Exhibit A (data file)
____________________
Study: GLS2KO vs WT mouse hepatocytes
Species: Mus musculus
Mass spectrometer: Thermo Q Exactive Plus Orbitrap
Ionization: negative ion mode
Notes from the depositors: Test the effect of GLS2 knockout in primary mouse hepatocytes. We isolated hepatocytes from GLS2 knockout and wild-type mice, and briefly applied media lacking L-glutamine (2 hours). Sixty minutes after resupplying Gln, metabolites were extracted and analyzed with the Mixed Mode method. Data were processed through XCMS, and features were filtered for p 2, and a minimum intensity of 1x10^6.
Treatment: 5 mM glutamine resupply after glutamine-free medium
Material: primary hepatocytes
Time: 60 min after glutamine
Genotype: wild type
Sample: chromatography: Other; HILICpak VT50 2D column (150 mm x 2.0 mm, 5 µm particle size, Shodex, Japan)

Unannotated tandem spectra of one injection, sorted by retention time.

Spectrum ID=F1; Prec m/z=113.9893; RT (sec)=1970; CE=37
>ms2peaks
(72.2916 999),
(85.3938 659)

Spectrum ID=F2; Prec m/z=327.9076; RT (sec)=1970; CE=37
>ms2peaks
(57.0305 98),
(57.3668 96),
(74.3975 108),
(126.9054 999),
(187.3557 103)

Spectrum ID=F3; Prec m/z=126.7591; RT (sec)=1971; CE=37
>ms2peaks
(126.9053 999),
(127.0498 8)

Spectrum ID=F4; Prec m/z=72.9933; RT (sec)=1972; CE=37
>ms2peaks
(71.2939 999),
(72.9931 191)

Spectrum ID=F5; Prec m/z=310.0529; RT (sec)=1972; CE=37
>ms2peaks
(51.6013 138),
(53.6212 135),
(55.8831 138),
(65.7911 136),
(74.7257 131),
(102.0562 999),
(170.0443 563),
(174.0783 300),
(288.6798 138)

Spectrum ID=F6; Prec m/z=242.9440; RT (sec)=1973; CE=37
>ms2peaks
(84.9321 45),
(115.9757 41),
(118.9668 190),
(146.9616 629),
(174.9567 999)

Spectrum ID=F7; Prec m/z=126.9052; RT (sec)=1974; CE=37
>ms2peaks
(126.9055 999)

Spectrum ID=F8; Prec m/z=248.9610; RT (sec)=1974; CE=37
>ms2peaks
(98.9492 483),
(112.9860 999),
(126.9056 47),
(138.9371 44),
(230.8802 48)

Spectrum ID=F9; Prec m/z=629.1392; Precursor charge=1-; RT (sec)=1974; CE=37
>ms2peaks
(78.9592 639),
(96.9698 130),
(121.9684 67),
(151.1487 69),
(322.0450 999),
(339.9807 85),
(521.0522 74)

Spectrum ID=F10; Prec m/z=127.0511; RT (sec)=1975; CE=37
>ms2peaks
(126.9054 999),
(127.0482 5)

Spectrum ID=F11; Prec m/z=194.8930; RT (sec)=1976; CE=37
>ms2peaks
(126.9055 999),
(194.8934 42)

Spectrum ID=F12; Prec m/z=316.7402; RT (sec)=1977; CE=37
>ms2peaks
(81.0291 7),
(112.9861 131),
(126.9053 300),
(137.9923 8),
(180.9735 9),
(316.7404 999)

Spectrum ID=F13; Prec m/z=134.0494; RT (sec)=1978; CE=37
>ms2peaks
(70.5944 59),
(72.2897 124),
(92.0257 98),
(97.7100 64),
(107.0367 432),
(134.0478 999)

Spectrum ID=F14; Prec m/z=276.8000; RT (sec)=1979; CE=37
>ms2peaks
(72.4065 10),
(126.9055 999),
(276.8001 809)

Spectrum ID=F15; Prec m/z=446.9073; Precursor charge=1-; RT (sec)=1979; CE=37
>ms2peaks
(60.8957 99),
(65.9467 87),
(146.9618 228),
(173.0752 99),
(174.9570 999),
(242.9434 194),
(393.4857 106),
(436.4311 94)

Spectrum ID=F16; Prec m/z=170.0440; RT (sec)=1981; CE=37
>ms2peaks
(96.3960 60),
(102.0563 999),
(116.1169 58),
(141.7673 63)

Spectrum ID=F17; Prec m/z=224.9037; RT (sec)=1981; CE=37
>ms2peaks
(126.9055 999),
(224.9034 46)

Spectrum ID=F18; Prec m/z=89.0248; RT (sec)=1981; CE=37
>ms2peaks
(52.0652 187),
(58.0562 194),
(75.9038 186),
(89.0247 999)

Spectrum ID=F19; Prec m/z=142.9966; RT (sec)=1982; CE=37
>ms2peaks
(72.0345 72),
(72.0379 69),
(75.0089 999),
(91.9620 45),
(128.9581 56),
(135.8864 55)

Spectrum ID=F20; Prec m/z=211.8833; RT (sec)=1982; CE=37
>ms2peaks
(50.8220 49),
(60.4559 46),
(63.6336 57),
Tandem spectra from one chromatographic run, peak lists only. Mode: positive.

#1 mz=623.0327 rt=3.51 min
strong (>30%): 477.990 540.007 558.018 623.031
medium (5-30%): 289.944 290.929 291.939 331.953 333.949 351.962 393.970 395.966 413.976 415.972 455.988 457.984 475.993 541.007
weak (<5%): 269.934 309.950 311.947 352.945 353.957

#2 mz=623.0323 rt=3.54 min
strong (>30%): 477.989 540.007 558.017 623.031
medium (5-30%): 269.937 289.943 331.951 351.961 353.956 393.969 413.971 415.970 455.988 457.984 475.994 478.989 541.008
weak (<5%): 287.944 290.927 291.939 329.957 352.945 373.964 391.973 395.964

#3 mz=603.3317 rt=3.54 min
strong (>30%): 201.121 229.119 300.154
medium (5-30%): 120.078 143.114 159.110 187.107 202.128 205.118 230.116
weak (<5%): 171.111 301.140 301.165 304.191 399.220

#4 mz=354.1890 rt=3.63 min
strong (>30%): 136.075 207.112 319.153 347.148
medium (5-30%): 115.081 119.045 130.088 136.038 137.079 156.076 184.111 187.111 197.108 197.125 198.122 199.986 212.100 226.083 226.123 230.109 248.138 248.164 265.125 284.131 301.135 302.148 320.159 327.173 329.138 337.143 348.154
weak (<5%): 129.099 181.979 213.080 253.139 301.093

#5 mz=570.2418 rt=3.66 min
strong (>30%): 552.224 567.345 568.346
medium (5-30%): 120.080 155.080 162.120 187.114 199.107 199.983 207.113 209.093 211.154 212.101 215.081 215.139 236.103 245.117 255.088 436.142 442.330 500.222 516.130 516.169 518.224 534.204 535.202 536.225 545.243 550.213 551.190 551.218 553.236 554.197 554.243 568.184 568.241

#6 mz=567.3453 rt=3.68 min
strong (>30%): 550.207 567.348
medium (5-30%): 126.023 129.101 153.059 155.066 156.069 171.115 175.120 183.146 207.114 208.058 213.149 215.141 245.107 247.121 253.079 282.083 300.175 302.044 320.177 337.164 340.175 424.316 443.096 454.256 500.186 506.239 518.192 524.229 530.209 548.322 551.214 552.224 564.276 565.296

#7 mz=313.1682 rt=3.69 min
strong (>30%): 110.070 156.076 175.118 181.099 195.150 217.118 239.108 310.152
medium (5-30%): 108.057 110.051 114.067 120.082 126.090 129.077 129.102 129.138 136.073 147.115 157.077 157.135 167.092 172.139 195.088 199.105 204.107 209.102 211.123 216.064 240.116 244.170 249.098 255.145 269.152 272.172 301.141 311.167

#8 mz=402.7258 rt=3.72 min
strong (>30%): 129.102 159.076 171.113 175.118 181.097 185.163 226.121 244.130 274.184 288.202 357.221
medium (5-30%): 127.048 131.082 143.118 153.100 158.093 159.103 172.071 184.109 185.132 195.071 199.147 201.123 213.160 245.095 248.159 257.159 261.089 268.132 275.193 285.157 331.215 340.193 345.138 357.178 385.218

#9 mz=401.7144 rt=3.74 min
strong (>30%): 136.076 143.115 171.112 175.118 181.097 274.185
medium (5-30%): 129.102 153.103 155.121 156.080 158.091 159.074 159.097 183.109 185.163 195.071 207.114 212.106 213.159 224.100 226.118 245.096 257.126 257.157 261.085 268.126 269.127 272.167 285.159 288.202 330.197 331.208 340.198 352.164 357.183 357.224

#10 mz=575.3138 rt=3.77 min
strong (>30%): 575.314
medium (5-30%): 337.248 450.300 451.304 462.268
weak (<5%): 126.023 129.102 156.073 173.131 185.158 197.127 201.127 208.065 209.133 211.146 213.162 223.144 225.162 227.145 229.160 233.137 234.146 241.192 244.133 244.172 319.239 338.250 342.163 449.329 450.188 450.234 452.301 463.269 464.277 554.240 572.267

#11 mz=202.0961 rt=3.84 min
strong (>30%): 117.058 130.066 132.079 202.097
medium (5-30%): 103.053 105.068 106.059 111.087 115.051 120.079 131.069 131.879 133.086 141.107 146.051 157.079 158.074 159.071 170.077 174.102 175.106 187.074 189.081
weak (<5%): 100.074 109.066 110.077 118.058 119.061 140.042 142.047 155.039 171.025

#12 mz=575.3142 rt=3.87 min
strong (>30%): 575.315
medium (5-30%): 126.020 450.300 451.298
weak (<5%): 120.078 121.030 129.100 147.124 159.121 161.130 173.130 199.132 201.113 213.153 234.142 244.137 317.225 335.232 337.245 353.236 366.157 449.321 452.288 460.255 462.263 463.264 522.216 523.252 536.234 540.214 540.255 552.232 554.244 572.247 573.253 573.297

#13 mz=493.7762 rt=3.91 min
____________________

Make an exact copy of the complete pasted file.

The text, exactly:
Study: GLS2KO vs WT mouse hepatocytes
Species: Mus musculus
Mass spectrometer: Thermo Q Exactive Plus Orbitrap
Ionization: negative ion mode
Notes from the depositors: Test the effect of GLS2 knockout in primary mouse hepatocytes. We isolated hepatocytes from GLS2 knockout and wild-type mice, and briefly applied media lacking L-glutamine (2 hours). Sixty minutes after resupplying Gln, metabolites were extracted and analyzed with the Mixed Mode method. Data were processed through XCMS, and features were filtered for p 2, and a minimum intensity of 1x10^6.
Treatment: 5 mM glutamine resupply after glutamine-free medium
Material: primary hepatocytes
Time: 60 min after glutamine
Genotype: wild type
Sample: chromatography: Other; HILICpak VT50 2D column (150 mm x 2.0 mm, 5 µm particle size, Shodex, Japan)

Unannotated tandem spectra of one injection, sorted by retention time.

Spectrum ID=F1; Prec m/z=113.9893; RT (sec)=1970; CE=37
>ms2peaks
(72.2916 999),
(85.3938 659)

Spectrum ID=F2; Prec m/z=327.9076; RT (sec)=1970; CE=37
>ms2peaks
(57.0305 98),
(57.3668 96),
(74.3975 108),
(126.9054 999),
(187.3557 103)

Spectrum ID=F3; Prec m/z=126.7591; RT (sec)=1971; CE=37
>ms2peaks
(126.9053 999),
(127.0498 8)

Spectrum ID=F4; Prec m/z=72.9933; RT (sec)=1972; CE=37
>ms2peaks
(71.2939 999),
(72.9931 191)

Spectrum ID=F5; Prec m/z=310.0529; RT (sec)=1972; CE=37
>ms2peaks
(51.6013 138),
(53.6212 135),
(55.8831 138),
(65.7911 136),
(74.7257 131),
(102.0562 999),
(170.0443 563),
(174.0783 300),
(288.6798 138)

Spectrum ID=F6; Prec m/z=242.9440; RT (sec)=1973; CE=37
>ms2peaks
(84.9321 45),
(115.9757 41),
(118.9668 190),
(146.9616 629),
(174.9567 999)

Spectrum ID=F7; Prec m/z=126.9052; RT (sec)=1974; CE=37
>ms2peaks
(126.9055 999)

Spectrum ID=F8; Prec m/z=248.9610; RT (sec)=1974; CE=37
>ms2peaks
(98.9492 483),
(112.9860 999),
(126.9056 47),
(138.9371 44),
(230.8802 48)

Spectrum ID=F9; Prec m/z=629.1392; Precursor charge=1-; RT (sec)=1974; CE=37
>ms2peaks
(78.9592 639),
(96.9698 130),
(121.9684 67),
(151.1487 69),
(322.0450 999),
(339.9807 85),
(521.0522 74)

Spectrum ID=F10; Prec m/z=127.0511; RT (sec)=1975; CE=37
>ms2peaks
(126.9054 999),
(127.0482 5)

Spectrum ID=F11; Prec m/z=194.8930; RT (sec)=1976; CE=37
>ms2peaks
(126.9055 999),
(194.8934 42)

Spectrum ID=F12; Prec m/z=316.7402; RT (sec)=1977; CE=37
>ms2peaks
(81.0291 7),
(112.9861 131),
(126.9053 300),
(137.9923 8),
(180.9735 9),
(316.7404 999)

Spectrum ID=F13; Prec m/z=134.0494; RT (sec)=1978; CE=37
>ms2peaks
(70.5944 59),
(72.2897 124),
(92.0257 98),
(97.7100 64),
(107.0367 432),
(134.0478 999)

Spectrum ID=F14; Prec m/z=276.8000; RT (sec)=1979; CE=37
>ms2peaks
(72.4065 10),
(126.9055 999),
(276.8001 809)

Spectrum ID=F15; Prec m/z=446.9073; Precursor charge=1-; RT (sec)=1979; CE=37
>ms2peaks
(60.8957 99),
(65.9467 87),
(146.9618 228),
(173.0752 99),
(174.9570 999),
(242.9434 194),
(393.4857 106),
(436.4311 94)

Spectrum ID=F16; Prec m/z=170.0440; RT (sec)=1981; CE=37
>ms2peaks
(96.3960 60),
(102.0563 999),
(116.1169 58),
(141.7673 63)

Spectrum ID=F17; Prec m/z=224.9037; RT (sec)=1981; CE=37
>ms2peaks
(126.9055 999),
(224.9034 46)

Spectrum ID=F18; Prec m/z=89.0248; RT (sec)=1981; CE=37
>ms2peaks
(52.0652 187),
(58.0562 194),
(75.9038 186),
(89.0247 999)

Spectrum ID=F19; Prec m/z=142.9966; RT (sec)=1982; CE=37
>ms2peaks
(72.0345 72),
(72.0379 69),
(75.0089 999),
(91.9620 45),
(128.9581 56),
(135.8864 55)

Spectrum ID=F20; Prec m/z=211.8833; RT (sec)=1982; CE=37
>ms2peaks
(50.8220 49),
(60.4559 46),
(63.6336 57),
Tandem spectra from one chromatographic run, peak lists only. Mode: positive.

#1 mz=623.0327 rt=3.51 min
strong (>30%): 477.990 540.007 558.018 623.031
medium (5-30%): 289.944 290.929 291.939 331.953 333.949 351.962 393.970 395.966 413.976 415.972 455.988 457.984 475.993 541.007
weak (<5%): 269.934 309.950 311.947 352.945 353.957

#2 mz=623.0323 rt=3.54 min
strong (>30%): 477.989 540.007 558.017 623.031
medium (5-30%): 269.937 289.943 331.951 351.961 353.956 393.969 413.971 415.970 455.988 457.984 475.994 478.989 541.008
weak (<5%): 287.944 290.927 291.939 329.957 352.945 373.964 391.973 395.964

#3 mz=603.3317 rt=3.54 min
strong (>30%): 201.121 229.119 300.154
medium (5-30%): 120.078 143.114 159.110 187.107 202.128 205.118 230.116
weak (<5%): 171.111 301.140 301.165 304.191 399.220

#4 mz=354.1890 rt=3.63 min
strong (>30%): 136.075 207.112 319.153 347.148
medium (5-30%): 115.081 119.045 130.088 136.038 137.079 156.076 184.111 187.111 197.108 197.125 198.122 199.986 212.100 226.083 226.123 230.109 248.138 248.164 265.125 284.131 301.135 302.148 320.159 327.173 329.138 337.143 348.154
weak (<5%): 129.099 181.979 213.080 253.139 301.093

#5 mz=570.2418 rt=3.66 min
strong (>30%): 552.224 567.345 568.346
medium (5-30%): 120.080 155.080 162.120 187.114 199.107 199.983 207.113 209.093 211.154 212.101 215.081 215.139 236.103 245.117 255.088 436.142 442.330 500.222 516.130 516.169 518.224 534.204 535.202 536.225 545.243 550.213 551.190 551.218 553.236 554.197 554.243 568.184 568.241

#6 mz=567.3453 rt=3.68 min
strong (>30%): 550.207 567.348
medium (5-30%): 126.023 129.101 153.059 155.066 156.069 171.115 175.120 183.146 207.114 208.058 213.149 215.141 245.107 247.121 253.079 282.083 300.175 302.044 320.177 337.164 340.175 424.316 443.096 454.256 500.186 506.239 518.192 524.229 530.209 548.322 551.214 552.224 564.276 565.296

#7 mz=313.1682 rt=3.69 min
strong (>30%): 110.070 156.076 175.118 181.099 195.150 217.118 239.108 310.152
medium (5-30%): 108.057 110.051 114.067 120.082 126.090 129.077 129.102 129.138 136.073 147.115 157.077 157.135 167.092 172.139 195.088 199.105 204.107 209.102 211.123 216.064 240.116 244.170 249.098 255.145 269.152 272.172 301.141 311.167

#8 mz=402.7258 rt=3.72 min
strong (>30%): 129.102 159.076 171.113 175.118 181.097 185.163 226.121 244.130 274.184 288.202 357.221
medium (5-30%): 127.048 131.082 143.118 153.100 158.093 159.103 172.071 184.109 185.132 195.071 199.147 201.123 213.160 245.095 248.159 257.159 261.089 268.132 275.193 285.157 331.215 340.193 345.138 357.178 385.218

#9 mz=401.7144 rt=3.74 min
strong (>30%): 136.076 143.115 171.112 175.118 181.097 274.185
medium (5-30%): 129.102 153.103 155.121 156.080 158.091 159.074 159.097 183.109 185.163 195.071 207.114 212.106 213.159 224.100 226.118 245.096 257.126 257.157 261.085 268.126 269.127 272.167 285.159 288.202 330.197 331.208 340.198 352.164 357.183 357.224

#10 mz=575.3138 rt=3.77 min
strong (>30%): 575.314
medium (5-30%): 337.248 450.300 451.304 462.268
weak (<5%): 126.023 129.102 156.073 173.131 185.158 197.127 201.127 208.065 209.133 211.146 213.162 223.144 225.162 227.145 229.160 233.137 234.146 241.192 244.133 244.172 319.239 338.250 342.163 449.329 450.188 450.234 452.301 463.269 464.277 554.240 572.267

#11 mz=202.0961 rt=3.84 min
strong (>30%): 117.058 130.066 132.079 202.097
medium (5-30%): 103.053 105.068 106.059 111.087 115.051 120.079 131.069 131.879 133.086 141.107 146.051 157.079 158.074 159.071 170.077 174.102 175.106 187.074 189.081
weak (<5%): 100.074 109.066 110.077 118.058 119.061 140.042 142.047 155.039 171.025

#12 mz=575.3142 rt=3.87 min
strong (>30%): 575.315
medium (5-30%): 126.020 450.300 451.298
weak (<5%): 120.078 121.030 129.100 147.124 159.121 161.130 173.130 199.132 201.113 213.153 234.142 244.137 317.225 335.232 337.245 353.236 366.157 449.321 452.288 460.255 462.263 463.264 522.216 523.252 536.234 540.214 540.255 552.232 554.244 572.247 573.253 573.297

#13 mz=493.7762 rt=3.91 min